A report by the Centers for Disease Control and Prevention (CDC) shows that the U.S. abortion rate is lower than ever. The CDC has been tracking the abortion rate since 1976, according to the report's lead author, Sally Curtin. She said, "Abortion has been on a nearly steady decline since the rate peaked in 1980." Sadly, there is more to it than that. The report does not take into account things like the "Plan B" pill and the birth control pill, both of which can cause an abortion.
New data from both the Kaiser Family Foundation and the Congressional Budget Office prove once again that President Obama’s signature healthcare law hurts American families and the economy.
The Senate passed a bill repealing significant portions of ObamaCare — the first time it has ever done so — and defunding Planned Parenthood.
Health coverage doesn't guarantee access to care, so single-payer won't solve anything, said Dr. Keith Smith of the Surgery Center of Oklahoma, one of the free-market alternatives to the government-insurance-medical complex.
A research report published November 3 in the Journal of the American Medical Association (JAMA) revealed that over a 13-year period, there was a significant increase in overall use of prescription drugs among U.S. adults, as well as a parallel increase in “polypharmacy” — defined as the use of five or more prescription drugs.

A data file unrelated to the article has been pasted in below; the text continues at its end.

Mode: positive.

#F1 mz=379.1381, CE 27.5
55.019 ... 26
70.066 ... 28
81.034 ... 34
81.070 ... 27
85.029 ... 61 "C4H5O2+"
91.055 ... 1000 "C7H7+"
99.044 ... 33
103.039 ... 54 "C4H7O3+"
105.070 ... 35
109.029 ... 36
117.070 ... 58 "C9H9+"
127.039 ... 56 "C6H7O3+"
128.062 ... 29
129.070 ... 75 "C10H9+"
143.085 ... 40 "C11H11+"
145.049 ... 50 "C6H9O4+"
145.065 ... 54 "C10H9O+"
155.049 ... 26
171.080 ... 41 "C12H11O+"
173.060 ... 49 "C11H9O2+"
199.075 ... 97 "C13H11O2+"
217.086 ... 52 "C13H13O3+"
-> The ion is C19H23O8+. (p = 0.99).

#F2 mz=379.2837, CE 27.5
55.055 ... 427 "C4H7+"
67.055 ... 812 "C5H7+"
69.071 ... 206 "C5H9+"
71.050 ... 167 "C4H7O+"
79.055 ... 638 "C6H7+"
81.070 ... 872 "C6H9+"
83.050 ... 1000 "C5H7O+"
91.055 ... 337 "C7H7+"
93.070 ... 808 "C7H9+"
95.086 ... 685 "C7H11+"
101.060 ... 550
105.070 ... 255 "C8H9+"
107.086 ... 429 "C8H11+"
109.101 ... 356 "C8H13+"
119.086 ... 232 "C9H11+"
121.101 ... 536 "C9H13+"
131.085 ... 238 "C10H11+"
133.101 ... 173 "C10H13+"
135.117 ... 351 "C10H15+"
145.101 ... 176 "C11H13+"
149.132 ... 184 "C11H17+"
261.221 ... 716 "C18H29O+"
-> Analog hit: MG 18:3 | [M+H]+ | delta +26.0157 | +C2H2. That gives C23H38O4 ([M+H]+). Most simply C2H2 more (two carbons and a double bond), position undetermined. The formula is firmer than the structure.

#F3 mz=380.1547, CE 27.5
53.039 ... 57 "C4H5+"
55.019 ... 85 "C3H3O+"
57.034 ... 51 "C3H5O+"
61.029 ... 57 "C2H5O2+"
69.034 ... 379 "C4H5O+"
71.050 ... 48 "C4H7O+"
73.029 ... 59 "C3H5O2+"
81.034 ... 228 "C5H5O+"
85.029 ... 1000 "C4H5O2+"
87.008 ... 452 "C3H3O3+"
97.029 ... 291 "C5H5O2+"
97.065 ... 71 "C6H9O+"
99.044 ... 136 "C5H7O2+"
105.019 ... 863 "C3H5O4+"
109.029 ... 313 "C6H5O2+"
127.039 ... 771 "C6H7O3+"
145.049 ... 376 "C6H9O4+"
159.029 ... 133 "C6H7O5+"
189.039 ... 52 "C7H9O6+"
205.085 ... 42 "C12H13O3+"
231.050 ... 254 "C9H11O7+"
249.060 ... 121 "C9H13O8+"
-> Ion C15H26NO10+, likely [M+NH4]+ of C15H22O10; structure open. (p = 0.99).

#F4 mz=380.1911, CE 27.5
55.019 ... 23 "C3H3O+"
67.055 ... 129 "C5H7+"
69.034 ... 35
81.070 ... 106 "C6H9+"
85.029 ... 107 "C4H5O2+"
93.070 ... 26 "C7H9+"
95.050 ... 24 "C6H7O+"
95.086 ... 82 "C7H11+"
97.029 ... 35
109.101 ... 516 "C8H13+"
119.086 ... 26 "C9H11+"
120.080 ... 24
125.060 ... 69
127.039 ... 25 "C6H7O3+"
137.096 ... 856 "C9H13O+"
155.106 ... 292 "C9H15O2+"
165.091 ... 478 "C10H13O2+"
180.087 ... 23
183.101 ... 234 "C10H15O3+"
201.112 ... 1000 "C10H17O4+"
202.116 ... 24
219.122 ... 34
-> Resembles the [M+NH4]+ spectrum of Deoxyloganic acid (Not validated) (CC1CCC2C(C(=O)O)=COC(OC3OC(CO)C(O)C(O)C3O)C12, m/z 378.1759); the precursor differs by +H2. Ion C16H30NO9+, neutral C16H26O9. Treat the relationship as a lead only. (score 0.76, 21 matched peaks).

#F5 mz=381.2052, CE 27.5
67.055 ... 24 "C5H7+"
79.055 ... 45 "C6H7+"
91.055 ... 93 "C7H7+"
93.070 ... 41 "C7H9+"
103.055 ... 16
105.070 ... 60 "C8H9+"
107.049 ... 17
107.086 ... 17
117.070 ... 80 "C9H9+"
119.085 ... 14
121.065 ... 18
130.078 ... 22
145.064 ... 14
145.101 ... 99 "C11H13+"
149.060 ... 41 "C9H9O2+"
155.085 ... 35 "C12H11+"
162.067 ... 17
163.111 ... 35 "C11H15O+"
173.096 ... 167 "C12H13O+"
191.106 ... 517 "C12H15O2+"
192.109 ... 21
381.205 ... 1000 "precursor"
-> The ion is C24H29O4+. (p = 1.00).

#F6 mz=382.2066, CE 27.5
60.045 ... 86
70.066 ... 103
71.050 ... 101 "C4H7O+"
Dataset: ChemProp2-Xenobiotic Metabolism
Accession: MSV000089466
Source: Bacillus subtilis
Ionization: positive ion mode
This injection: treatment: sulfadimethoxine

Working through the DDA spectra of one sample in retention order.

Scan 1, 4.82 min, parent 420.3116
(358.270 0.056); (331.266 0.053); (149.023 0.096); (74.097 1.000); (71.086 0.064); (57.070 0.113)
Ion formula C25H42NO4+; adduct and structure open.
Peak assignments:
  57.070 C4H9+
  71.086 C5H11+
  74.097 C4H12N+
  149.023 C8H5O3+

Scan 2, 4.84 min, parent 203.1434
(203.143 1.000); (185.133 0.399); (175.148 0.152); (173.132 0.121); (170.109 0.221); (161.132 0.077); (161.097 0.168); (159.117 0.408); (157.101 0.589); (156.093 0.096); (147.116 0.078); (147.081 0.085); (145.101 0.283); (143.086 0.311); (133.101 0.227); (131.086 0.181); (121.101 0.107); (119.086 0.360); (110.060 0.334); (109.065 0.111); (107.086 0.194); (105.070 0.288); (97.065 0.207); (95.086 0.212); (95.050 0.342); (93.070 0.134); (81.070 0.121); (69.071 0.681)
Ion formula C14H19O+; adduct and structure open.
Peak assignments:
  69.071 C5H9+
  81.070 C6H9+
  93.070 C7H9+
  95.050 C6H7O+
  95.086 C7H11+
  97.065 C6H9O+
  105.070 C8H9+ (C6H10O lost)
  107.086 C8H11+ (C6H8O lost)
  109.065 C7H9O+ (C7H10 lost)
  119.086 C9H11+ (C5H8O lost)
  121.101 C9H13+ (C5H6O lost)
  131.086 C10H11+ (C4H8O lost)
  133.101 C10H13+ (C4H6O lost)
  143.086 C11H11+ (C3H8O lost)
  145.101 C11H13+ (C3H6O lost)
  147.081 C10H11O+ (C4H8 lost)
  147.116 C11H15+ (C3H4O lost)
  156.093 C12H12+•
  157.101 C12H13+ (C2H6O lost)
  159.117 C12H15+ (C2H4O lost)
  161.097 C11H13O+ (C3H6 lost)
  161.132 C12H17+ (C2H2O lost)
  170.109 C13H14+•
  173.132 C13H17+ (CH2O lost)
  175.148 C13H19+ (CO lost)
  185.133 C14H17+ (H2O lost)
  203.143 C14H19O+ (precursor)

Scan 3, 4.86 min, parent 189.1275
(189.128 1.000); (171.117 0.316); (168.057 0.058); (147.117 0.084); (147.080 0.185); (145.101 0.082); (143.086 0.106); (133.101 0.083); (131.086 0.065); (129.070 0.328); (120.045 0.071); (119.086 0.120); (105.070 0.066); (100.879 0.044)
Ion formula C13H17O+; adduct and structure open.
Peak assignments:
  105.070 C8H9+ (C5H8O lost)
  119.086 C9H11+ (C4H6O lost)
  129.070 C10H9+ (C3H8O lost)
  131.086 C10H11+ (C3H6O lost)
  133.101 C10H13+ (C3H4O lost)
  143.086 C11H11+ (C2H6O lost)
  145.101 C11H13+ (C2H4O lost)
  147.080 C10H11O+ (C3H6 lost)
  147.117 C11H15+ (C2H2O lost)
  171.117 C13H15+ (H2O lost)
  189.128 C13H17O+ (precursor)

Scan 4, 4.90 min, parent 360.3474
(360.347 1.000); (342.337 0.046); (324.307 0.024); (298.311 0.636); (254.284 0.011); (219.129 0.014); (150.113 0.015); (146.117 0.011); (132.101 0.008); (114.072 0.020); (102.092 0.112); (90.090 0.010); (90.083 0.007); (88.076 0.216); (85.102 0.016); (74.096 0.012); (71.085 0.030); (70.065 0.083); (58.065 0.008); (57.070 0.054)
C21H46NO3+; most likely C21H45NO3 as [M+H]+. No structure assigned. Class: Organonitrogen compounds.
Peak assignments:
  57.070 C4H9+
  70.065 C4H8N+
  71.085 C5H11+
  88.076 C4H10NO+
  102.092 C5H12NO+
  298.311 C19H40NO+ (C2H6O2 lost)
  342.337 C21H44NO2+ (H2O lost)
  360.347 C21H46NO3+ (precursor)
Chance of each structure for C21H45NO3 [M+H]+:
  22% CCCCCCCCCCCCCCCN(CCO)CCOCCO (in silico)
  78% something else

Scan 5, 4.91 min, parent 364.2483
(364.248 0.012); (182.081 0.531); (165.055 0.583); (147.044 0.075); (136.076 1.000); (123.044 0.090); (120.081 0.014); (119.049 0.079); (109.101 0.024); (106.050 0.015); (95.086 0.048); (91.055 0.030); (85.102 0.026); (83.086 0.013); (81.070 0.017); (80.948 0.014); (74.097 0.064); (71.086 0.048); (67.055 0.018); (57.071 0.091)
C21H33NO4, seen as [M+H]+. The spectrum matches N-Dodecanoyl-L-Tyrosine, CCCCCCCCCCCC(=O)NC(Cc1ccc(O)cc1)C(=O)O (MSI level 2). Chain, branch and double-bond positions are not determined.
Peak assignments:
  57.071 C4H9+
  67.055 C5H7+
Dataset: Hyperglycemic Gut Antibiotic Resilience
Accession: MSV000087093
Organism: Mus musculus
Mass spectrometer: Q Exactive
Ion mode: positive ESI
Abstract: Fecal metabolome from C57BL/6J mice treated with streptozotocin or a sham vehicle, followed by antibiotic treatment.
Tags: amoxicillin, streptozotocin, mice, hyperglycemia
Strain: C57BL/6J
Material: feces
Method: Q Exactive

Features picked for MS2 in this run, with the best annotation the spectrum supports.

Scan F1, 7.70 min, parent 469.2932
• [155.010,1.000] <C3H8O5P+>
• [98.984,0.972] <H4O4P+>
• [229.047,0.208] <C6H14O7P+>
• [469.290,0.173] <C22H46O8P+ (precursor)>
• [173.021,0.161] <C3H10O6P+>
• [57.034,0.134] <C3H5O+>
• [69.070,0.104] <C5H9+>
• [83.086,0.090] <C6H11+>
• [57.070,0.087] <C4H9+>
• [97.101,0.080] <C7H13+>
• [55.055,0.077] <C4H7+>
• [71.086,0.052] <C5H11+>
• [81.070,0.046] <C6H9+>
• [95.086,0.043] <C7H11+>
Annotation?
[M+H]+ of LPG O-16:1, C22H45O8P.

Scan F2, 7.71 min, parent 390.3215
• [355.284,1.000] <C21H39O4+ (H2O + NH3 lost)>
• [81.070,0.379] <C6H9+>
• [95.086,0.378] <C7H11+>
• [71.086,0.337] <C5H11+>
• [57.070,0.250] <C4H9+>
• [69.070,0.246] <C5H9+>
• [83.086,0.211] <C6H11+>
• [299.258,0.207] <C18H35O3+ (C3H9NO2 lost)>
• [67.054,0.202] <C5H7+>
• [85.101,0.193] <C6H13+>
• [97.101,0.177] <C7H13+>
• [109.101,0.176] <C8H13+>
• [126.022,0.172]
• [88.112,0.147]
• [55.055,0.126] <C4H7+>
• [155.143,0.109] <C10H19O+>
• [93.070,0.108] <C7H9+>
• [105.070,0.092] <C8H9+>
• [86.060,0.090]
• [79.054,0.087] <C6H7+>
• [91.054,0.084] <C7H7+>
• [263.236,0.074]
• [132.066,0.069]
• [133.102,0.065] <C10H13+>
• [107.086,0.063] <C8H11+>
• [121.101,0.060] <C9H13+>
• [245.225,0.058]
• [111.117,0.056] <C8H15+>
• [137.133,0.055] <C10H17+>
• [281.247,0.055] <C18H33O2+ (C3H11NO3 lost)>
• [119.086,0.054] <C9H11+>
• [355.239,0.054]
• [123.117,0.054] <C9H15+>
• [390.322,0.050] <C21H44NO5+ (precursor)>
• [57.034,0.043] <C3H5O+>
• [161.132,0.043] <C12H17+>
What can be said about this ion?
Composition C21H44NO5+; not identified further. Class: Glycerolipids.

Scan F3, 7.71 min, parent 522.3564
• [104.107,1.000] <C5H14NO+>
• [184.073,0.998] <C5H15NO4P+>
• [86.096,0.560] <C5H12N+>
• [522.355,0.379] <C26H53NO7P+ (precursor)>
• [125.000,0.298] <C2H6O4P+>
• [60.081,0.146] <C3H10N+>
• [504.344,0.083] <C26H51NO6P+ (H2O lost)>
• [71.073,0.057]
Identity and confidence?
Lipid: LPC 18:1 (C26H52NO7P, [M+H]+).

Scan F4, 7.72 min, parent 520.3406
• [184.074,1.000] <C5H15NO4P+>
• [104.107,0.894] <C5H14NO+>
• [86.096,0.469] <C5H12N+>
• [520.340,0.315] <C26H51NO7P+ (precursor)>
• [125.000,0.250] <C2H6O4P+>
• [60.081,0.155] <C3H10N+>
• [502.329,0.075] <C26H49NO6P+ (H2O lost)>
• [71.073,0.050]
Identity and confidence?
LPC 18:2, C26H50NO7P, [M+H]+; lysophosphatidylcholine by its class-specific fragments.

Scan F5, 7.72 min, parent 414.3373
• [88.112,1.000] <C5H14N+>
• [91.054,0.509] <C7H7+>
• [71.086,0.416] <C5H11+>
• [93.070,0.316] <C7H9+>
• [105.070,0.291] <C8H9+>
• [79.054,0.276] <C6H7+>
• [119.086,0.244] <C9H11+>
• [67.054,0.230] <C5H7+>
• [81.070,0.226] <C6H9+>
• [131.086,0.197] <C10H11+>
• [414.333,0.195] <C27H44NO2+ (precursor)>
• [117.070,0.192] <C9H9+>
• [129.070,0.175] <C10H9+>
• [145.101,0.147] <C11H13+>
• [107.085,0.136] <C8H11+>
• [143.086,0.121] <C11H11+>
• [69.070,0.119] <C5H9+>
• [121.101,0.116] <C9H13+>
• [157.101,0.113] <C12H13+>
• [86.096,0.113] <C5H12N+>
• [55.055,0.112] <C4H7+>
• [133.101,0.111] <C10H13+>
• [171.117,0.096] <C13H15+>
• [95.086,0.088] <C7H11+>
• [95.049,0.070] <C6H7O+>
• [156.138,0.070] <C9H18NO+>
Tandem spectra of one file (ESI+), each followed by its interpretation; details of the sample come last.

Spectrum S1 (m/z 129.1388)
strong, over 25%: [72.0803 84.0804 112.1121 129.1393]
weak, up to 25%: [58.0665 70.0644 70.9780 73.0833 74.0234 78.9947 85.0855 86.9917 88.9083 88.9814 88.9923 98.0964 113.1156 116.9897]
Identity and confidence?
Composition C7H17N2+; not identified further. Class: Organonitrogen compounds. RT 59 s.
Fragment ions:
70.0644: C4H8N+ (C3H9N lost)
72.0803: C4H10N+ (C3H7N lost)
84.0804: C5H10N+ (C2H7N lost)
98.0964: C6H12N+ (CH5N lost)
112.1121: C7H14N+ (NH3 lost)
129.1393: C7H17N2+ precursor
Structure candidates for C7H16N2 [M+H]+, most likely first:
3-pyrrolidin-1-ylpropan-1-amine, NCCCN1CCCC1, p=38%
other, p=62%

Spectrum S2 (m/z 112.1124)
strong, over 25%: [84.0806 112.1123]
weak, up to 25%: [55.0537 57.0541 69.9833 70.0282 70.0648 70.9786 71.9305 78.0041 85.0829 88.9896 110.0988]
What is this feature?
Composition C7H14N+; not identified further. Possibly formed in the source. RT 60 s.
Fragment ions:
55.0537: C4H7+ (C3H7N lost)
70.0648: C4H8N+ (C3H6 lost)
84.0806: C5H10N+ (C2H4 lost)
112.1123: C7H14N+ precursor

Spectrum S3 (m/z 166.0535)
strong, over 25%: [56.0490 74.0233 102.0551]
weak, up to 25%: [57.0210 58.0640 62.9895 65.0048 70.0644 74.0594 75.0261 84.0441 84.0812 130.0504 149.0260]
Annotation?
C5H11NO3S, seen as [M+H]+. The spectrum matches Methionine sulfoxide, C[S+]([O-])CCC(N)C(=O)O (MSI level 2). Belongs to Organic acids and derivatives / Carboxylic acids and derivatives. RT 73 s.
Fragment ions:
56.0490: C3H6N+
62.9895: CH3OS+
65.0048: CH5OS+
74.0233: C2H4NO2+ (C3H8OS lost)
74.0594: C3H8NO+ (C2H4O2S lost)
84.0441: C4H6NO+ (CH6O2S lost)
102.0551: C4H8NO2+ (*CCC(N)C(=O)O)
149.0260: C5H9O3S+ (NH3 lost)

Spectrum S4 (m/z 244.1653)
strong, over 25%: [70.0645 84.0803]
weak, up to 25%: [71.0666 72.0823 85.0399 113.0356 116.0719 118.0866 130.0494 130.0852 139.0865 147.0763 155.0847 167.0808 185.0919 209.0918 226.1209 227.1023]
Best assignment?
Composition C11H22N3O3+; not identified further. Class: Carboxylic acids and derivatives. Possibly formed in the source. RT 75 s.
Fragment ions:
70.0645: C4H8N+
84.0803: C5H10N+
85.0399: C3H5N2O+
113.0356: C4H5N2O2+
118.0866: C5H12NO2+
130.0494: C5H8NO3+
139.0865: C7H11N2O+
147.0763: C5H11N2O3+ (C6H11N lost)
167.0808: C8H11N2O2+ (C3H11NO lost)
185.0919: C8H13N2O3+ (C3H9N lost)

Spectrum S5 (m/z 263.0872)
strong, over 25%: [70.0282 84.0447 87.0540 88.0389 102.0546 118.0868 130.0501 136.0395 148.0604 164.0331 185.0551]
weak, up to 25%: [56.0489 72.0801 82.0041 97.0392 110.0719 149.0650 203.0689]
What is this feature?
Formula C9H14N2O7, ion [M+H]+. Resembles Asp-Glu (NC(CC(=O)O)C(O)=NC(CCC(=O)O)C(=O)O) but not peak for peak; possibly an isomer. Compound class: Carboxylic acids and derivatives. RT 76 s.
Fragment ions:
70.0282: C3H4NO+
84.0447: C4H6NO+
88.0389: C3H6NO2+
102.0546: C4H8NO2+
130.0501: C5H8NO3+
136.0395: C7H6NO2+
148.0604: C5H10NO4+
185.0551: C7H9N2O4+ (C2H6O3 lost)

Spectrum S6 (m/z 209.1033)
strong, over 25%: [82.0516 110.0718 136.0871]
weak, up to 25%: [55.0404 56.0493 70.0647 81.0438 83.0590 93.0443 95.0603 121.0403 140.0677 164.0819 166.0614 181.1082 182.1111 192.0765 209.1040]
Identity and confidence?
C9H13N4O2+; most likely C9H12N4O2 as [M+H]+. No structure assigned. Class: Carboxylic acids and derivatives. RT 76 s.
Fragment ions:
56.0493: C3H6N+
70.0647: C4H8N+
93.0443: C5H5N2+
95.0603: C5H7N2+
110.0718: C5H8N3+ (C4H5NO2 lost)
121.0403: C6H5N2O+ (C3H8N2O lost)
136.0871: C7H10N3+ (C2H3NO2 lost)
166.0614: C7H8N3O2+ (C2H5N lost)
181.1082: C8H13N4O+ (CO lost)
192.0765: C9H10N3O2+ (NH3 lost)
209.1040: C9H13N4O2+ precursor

Just when ObamaCare defenders thought Healthcare.gov’s recovery was a sign of blue skies ahead for the president’s signature “achievement,” reality continues to rear its ugly head.
ObamaCare's individual-mandate penalty is set to increase to $695 per person in 2016, an event the Obama administration hopes will boost lagging exchange enrollment.
A Pennsylvania health system is posting all-inclusive prices for common procedures on its website, then having patients pay in advance.
With the aging of the population, Medicaid's long-term care program, which covers seniors as well as the disabled, is expected to grow astronomically, exacerbating future federal deficits.
Why employ a supposedly clever move in the House Ways and Means Committee to repeal the ObamaCare healthcare law, as opposed to submitting a stand-alone bill for repeal? Why pass legislation that addresses only part of the problem and then attach it to other legislation? Why not use popular support to force a Senate vote on repealing ObamaCare? The American people are fed up with ObamaCare and want it repealed in its entirety.